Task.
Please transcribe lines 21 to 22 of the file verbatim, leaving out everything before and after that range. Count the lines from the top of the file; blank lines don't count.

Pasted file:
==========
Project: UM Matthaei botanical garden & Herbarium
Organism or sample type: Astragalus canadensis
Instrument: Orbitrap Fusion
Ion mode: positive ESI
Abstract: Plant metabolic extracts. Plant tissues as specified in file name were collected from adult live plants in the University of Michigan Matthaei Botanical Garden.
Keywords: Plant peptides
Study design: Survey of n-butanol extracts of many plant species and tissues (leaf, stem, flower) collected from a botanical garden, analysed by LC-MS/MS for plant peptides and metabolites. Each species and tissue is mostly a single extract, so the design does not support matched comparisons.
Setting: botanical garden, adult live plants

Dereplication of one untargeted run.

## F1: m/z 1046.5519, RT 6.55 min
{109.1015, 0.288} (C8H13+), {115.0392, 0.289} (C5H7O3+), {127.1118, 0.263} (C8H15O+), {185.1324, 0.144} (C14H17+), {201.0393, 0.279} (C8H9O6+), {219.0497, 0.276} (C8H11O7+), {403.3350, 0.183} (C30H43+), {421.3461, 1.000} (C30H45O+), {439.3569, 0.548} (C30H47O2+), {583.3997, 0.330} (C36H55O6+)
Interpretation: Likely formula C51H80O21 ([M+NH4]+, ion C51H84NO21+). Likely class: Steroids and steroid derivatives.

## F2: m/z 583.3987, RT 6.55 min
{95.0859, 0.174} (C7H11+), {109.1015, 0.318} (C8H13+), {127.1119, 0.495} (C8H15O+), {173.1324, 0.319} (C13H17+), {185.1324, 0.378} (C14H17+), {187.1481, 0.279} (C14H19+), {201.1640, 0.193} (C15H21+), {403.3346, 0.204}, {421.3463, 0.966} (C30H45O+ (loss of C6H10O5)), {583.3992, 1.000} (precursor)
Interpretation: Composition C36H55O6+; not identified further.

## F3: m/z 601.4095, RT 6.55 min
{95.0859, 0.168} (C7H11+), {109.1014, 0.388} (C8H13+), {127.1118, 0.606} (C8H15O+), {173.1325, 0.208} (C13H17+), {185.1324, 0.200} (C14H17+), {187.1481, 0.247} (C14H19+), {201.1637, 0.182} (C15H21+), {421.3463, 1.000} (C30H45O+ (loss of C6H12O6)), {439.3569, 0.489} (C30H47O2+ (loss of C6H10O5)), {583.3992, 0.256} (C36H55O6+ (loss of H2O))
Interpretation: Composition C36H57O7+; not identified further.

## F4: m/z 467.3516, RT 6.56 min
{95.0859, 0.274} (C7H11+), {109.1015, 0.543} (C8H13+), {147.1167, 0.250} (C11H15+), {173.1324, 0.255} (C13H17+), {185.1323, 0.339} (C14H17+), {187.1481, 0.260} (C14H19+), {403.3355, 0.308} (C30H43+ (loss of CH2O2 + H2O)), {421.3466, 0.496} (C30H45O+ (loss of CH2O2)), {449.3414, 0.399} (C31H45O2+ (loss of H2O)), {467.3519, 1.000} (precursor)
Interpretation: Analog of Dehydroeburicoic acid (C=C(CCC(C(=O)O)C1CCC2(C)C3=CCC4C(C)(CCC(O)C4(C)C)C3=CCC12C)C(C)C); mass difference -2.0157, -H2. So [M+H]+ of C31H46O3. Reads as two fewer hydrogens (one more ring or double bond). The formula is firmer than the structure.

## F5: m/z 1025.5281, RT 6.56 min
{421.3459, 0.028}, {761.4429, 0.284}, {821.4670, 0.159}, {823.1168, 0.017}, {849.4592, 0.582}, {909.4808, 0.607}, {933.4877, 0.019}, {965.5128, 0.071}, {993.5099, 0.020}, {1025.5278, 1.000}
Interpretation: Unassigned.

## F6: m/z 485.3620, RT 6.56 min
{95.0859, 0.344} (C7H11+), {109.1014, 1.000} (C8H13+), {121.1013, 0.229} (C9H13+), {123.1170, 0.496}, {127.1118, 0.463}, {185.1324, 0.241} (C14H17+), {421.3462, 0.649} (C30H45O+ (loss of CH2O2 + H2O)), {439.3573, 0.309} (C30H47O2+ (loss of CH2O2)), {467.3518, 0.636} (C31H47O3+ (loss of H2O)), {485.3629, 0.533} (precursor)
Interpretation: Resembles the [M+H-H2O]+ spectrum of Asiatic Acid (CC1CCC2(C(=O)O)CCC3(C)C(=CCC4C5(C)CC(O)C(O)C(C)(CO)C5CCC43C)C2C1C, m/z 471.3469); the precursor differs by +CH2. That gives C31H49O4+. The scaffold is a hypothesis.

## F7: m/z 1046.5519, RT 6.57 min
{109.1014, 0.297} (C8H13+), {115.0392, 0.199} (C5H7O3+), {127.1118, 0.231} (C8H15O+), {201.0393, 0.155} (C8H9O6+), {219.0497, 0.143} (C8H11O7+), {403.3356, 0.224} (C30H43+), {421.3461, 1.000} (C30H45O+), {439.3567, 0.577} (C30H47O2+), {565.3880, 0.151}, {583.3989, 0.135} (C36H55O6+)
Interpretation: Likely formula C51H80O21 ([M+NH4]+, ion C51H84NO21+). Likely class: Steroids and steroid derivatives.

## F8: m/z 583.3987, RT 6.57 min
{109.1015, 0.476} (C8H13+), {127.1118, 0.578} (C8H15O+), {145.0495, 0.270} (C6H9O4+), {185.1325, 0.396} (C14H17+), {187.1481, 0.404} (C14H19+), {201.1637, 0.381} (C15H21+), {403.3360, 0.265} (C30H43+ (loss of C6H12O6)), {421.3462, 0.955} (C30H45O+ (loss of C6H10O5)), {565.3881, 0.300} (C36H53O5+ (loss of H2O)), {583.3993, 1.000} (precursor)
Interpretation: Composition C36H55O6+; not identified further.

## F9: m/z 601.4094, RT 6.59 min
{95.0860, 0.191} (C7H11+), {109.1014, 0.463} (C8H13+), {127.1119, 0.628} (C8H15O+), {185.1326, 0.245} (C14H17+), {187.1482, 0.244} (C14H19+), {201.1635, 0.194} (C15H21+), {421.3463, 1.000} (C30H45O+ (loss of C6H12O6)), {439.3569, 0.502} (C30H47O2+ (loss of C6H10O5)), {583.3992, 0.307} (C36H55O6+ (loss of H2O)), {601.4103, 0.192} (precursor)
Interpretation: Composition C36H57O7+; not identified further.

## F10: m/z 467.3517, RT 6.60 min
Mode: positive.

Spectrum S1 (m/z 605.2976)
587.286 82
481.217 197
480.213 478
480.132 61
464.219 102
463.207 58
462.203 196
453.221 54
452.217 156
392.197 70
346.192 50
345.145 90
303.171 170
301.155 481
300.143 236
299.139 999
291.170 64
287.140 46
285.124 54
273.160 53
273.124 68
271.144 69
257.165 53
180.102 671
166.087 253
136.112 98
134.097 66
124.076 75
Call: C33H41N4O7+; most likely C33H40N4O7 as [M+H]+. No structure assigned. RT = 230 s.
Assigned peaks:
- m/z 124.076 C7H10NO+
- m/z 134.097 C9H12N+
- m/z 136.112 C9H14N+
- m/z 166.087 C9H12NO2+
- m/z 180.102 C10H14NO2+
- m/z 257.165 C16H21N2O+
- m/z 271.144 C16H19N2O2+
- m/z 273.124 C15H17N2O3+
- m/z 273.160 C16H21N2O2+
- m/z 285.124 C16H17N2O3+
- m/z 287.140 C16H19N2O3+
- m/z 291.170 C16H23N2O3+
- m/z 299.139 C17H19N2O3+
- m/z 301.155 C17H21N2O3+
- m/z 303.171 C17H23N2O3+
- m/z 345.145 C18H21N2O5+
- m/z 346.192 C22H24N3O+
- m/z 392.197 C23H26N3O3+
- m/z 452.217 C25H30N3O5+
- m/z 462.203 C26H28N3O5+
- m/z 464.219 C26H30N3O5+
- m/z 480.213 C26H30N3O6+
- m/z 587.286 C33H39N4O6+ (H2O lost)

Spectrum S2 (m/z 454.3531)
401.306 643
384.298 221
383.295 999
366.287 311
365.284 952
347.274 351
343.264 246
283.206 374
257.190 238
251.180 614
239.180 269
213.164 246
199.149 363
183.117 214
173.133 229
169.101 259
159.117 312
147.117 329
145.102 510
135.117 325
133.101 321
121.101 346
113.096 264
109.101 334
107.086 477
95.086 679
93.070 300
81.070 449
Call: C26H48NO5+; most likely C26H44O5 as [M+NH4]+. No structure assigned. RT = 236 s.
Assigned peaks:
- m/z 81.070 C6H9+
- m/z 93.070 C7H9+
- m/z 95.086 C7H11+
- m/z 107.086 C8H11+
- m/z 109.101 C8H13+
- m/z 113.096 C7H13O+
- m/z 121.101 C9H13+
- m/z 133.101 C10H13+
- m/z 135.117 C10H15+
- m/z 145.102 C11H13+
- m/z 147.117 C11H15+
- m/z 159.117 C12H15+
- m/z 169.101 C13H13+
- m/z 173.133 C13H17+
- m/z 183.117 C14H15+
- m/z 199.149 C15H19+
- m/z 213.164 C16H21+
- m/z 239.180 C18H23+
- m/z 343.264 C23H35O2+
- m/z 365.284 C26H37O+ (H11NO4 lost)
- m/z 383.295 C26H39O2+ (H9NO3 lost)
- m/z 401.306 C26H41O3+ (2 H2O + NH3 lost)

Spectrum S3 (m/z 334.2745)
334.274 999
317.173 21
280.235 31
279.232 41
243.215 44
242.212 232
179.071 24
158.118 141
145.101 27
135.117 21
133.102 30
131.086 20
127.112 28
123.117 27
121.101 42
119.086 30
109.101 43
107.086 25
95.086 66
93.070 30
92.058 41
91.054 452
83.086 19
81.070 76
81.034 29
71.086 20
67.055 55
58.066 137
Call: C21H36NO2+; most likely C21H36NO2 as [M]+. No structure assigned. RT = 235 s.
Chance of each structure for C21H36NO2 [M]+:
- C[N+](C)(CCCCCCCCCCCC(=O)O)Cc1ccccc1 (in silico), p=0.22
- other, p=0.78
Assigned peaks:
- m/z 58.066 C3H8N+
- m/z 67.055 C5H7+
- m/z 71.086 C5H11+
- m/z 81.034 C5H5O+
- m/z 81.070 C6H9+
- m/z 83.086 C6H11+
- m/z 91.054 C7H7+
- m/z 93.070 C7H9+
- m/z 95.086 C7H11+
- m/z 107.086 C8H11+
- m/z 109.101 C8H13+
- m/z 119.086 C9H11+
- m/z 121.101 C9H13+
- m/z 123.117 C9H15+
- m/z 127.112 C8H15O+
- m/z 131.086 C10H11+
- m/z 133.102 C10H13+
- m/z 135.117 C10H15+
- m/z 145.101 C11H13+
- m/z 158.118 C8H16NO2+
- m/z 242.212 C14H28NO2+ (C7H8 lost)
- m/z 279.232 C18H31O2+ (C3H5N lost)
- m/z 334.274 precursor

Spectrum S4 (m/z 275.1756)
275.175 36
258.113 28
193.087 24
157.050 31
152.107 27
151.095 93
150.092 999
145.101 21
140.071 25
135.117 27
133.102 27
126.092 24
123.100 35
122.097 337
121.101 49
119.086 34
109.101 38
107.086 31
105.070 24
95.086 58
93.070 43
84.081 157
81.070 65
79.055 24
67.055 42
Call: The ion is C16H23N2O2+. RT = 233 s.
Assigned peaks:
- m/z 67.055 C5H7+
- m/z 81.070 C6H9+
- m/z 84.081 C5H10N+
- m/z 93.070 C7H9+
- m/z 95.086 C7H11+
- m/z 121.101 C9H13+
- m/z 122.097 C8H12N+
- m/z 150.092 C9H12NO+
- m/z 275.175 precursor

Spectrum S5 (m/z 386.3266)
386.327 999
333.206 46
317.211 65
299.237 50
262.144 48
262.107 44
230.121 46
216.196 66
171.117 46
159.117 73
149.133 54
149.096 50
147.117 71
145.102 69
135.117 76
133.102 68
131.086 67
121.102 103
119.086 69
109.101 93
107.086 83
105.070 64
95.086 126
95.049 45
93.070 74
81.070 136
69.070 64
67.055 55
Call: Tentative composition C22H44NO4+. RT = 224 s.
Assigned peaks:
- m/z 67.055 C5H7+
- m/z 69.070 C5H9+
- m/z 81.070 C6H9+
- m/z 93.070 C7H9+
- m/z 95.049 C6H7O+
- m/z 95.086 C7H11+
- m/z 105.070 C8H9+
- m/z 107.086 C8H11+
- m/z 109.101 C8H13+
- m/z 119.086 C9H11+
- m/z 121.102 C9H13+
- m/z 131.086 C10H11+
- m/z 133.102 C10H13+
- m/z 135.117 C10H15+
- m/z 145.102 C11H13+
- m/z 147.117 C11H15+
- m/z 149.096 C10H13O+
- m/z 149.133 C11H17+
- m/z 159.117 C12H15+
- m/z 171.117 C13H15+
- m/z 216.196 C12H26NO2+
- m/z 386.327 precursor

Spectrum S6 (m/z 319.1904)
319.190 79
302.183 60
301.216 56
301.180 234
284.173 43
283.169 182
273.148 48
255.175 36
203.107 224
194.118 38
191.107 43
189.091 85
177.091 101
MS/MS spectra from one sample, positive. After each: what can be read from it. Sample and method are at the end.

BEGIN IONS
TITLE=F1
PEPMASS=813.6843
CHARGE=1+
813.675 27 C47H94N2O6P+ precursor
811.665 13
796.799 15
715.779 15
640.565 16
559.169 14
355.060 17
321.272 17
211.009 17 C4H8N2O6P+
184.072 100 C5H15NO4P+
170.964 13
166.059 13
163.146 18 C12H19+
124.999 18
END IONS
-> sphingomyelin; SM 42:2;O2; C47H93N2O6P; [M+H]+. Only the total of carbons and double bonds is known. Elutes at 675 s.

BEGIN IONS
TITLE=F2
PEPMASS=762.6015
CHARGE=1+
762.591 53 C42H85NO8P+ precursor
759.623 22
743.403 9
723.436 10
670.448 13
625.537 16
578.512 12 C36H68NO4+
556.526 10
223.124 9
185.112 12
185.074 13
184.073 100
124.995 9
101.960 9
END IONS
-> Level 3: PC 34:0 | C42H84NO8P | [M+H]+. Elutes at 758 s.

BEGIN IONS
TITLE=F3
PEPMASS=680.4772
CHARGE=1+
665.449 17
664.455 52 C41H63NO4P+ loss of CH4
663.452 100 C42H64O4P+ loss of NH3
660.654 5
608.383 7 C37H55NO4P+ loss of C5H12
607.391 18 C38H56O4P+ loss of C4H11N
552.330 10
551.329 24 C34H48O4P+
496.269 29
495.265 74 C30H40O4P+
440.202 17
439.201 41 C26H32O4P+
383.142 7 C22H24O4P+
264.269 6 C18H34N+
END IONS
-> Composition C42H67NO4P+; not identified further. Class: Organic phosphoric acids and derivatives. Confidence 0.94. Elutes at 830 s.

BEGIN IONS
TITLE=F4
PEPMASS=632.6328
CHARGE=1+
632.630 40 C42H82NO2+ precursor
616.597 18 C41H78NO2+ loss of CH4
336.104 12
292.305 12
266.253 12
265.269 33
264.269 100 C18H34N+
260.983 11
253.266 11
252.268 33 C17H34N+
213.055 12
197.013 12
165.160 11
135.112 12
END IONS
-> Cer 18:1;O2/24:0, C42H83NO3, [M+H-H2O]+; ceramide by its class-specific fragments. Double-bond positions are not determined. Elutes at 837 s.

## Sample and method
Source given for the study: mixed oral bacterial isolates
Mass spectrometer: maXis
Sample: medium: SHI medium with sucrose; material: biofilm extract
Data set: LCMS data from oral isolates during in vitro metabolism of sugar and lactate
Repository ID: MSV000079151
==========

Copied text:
Interpretation: Analog of Dehydroeburicoic acid (C=C(CCC(C(=O)O)C1CCC2(C)C3=CCC4C(C)(CCC(O)C4(C)C)C3=CCC12C)C(C)C); mass difference -2.0157, -H2. So [M+H]+ of C31H46O3. Reads as two fewer hydrogens (one more ring or double bond). The formula is firmer than the structure.

## F5: m/z 1025.5281, RT 6.56 min